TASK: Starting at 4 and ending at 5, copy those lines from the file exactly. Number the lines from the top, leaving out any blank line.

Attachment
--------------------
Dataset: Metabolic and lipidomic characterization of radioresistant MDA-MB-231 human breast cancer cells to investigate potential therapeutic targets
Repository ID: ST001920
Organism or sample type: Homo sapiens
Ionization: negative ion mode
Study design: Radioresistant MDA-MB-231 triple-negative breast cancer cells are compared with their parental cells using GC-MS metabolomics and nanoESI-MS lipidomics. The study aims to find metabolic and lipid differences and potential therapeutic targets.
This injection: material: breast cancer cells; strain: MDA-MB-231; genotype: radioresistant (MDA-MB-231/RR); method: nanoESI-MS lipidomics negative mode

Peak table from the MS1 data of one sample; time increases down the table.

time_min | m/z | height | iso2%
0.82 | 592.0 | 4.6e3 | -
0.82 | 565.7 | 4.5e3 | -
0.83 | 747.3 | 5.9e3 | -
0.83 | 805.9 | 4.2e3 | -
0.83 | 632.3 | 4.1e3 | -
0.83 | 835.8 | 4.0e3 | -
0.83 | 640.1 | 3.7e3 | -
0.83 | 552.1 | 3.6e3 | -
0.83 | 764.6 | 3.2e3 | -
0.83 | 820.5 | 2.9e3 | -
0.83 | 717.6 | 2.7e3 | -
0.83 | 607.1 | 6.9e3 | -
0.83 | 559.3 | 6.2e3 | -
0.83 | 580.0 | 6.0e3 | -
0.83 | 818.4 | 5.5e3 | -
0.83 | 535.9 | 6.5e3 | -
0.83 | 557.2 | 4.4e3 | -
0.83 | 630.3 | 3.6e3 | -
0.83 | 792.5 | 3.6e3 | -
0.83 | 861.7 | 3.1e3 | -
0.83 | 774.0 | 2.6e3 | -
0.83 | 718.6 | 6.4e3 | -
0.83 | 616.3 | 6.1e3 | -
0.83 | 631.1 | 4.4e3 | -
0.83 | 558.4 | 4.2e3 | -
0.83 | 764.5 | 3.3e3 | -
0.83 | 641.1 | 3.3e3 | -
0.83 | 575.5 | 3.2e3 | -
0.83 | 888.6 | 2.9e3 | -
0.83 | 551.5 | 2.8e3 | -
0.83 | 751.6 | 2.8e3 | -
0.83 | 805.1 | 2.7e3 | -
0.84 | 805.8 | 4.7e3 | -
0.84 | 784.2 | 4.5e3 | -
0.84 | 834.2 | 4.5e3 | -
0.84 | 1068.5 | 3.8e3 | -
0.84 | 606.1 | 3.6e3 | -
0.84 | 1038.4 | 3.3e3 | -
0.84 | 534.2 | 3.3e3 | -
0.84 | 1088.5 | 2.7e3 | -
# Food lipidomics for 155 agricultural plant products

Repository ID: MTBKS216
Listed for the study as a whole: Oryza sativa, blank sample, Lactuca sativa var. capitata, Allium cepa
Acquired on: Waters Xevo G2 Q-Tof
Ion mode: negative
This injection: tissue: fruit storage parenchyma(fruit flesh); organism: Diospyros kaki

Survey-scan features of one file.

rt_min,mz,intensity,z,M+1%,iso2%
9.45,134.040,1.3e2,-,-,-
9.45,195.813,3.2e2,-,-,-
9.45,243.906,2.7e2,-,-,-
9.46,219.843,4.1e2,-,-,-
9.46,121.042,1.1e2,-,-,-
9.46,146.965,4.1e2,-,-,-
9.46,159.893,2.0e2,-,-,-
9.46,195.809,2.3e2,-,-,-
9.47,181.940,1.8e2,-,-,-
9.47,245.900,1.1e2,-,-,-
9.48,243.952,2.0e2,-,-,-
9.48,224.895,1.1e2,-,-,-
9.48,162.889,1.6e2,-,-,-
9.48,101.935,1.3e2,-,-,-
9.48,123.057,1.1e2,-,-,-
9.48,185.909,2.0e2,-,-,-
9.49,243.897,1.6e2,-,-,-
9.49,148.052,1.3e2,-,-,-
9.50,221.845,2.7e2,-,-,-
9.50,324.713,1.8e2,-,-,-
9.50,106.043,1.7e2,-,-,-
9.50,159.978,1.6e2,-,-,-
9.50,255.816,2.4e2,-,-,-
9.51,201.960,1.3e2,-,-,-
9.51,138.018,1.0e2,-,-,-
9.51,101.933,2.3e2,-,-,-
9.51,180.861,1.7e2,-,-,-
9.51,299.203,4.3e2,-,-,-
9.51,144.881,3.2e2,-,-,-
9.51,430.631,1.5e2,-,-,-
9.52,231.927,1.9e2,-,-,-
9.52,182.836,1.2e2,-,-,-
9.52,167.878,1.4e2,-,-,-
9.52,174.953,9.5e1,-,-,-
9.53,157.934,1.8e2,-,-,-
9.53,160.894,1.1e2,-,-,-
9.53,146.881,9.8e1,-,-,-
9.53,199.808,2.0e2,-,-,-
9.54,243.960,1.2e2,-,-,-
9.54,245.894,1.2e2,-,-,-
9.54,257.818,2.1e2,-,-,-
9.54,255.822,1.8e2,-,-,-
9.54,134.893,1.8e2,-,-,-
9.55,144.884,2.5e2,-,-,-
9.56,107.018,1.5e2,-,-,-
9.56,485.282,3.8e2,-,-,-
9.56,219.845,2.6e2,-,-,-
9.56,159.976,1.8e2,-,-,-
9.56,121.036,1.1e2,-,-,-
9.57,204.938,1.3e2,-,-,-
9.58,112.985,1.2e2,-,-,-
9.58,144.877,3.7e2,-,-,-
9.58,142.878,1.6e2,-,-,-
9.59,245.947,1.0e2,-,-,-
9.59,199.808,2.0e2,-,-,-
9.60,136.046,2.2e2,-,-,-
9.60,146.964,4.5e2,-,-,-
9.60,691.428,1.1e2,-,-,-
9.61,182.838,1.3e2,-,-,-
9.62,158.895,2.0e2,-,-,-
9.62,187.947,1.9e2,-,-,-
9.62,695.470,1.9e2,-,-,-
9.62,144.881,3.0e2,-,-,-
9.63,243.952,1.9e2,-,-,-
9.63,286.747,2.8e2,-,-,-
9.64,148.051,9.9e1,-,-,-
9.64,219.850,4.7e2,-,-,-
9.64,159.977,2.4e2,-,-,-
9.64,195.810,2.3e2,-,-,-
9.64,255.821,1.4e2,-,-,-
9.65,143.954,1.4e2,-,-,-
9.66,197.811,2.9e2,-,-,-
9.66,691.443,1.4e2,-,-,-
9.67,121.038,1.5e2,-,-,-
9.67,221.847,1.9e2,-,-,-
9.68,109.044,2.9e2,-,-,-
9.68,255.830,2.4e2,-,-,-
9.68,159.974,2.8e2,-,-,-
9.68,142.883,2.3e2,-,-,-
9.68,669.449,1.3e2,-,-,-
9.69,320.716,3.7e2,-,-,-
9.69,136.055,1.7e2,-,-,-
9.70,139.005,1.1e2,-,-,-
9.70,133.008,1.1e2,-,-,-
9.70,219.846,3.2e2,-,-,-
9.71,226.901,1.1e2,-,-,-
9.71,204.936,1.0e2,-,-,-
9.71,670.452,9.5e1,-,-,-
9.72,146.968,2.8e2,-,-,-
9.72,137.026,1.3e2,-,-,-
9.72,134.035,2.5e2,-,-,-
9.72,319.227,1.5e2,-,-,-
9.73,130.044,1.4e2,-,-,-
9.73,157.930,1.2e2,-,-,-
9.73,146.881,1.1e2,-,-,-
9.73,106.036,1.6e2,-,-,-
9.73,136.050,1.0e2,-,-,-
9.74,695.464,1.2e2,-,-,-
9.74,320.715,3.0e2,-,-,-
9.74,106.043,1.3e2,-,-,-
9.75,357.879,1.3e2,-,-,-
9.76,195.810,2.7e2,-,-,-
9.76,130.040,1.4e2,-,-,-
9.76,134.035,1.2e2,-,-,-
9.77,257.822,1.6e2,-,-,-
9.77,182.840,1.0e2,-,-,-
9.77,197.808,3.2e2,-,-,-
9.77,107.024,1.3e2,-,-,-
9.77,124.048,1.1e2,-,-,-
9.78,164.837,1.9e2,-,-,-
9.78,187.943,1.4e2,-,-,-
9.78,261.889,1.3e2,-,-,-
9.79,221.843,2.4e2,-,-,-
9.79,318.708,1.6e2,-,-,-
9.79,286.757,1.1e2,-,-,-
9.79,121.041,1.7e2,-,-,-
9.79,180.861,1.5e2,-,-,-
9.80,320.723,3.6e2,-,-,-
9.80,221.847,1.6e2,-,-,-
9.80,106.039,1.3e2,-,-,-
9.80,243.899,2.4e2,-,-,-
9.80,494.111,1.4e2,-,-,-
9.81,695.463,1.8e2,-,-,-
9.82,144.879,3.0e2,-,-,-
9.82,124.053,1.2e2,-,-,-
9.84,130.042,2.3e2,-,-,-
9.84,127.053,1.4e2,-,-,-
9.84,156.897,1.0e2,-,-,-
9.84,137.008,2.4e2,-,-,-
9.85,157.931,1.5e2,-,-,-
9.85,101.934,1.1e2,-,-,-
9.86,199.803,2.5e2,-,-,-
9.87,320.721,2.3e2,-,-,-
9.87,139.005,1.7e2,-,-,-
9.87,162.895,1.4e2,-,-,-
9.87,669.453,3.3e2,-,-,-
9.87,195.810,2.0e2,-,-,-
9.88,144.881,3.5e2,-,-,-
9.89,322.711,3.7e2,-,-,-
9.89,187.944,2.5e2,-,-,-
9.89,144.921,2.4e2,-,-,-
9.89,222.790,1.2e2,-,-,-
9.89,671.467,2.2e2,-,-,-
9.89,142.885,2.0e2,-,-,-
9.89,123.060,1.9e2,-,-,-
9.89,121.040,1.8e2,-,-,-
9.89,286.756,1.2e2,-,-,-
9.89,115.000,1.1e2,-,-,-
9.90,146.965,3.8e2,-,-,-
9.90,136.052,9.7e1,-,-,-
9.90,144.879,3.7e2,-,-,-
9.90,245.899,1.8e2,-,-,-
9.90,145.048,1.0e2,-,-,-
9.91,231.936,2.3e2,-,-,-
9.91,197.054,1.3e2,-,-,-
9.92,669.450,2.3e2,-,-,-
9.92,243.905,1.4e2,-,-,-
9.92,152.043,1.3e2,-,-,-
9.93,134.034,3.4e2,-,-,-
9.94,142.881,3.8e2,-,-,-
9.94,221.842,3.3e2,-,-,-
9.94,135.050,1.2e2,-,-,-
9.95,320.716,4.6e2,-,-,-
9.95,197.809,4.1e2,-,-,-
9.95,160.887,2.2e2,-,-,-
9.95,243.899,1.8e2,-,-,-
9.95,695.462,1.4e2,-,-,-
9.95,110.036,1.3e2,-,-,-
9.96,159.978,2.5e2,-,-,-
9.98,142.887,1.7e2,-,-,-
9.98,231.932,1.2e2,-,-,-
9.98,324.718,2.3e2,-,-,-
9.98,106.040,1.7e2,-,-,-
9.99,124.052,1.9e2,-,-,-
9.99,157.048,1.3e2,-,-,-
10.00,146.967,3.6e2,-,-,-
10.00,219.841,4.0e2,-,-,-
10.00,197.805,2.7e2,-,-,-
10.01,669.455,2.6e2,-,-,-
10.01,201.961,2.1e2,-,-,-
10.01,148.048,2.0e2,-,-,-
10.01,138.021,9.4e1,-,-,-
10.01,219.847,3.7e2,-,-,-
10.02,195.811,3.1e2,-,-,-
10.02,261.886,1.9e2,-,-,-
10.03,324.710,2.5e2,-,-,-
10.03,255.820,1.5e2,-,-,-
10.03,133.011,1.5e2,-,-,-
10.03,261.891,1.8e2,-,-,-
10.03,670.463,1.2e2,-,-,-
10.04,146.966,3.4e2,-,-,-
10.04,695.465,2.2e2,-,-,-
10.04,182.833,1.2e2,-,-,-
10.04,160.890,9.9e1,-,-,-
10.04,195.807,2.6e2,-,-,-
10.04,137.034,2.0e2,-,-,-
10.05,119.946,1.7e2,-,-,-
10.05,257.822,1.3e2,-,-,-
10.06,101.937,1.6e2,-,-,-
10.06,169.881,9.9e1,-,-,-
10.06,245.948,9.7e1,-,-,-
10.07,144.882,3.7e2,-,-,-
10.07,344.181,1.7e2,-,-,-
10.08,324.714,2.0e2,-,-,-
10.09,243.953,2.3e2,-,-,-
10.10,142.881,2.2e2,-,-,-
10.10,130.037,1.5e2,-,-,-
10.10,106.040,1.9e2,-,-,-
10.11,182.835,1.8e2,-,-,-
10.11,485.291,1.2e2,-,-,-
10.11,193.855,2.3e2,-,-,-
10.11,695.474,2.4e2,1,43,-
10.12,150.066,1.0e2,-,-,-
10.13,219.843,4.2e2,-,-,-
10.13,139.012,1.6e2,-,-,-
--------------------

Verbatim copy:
Ionization: negative ion mode
Study design: Radioresistant MDA-MB-231 triple-negative breast cancer cells are compared with their parental cells using GC-MS metabolomics and nanoESI-MS lipidomics. The study aims to find metabolic and lipid differences and potential therapeutic targets.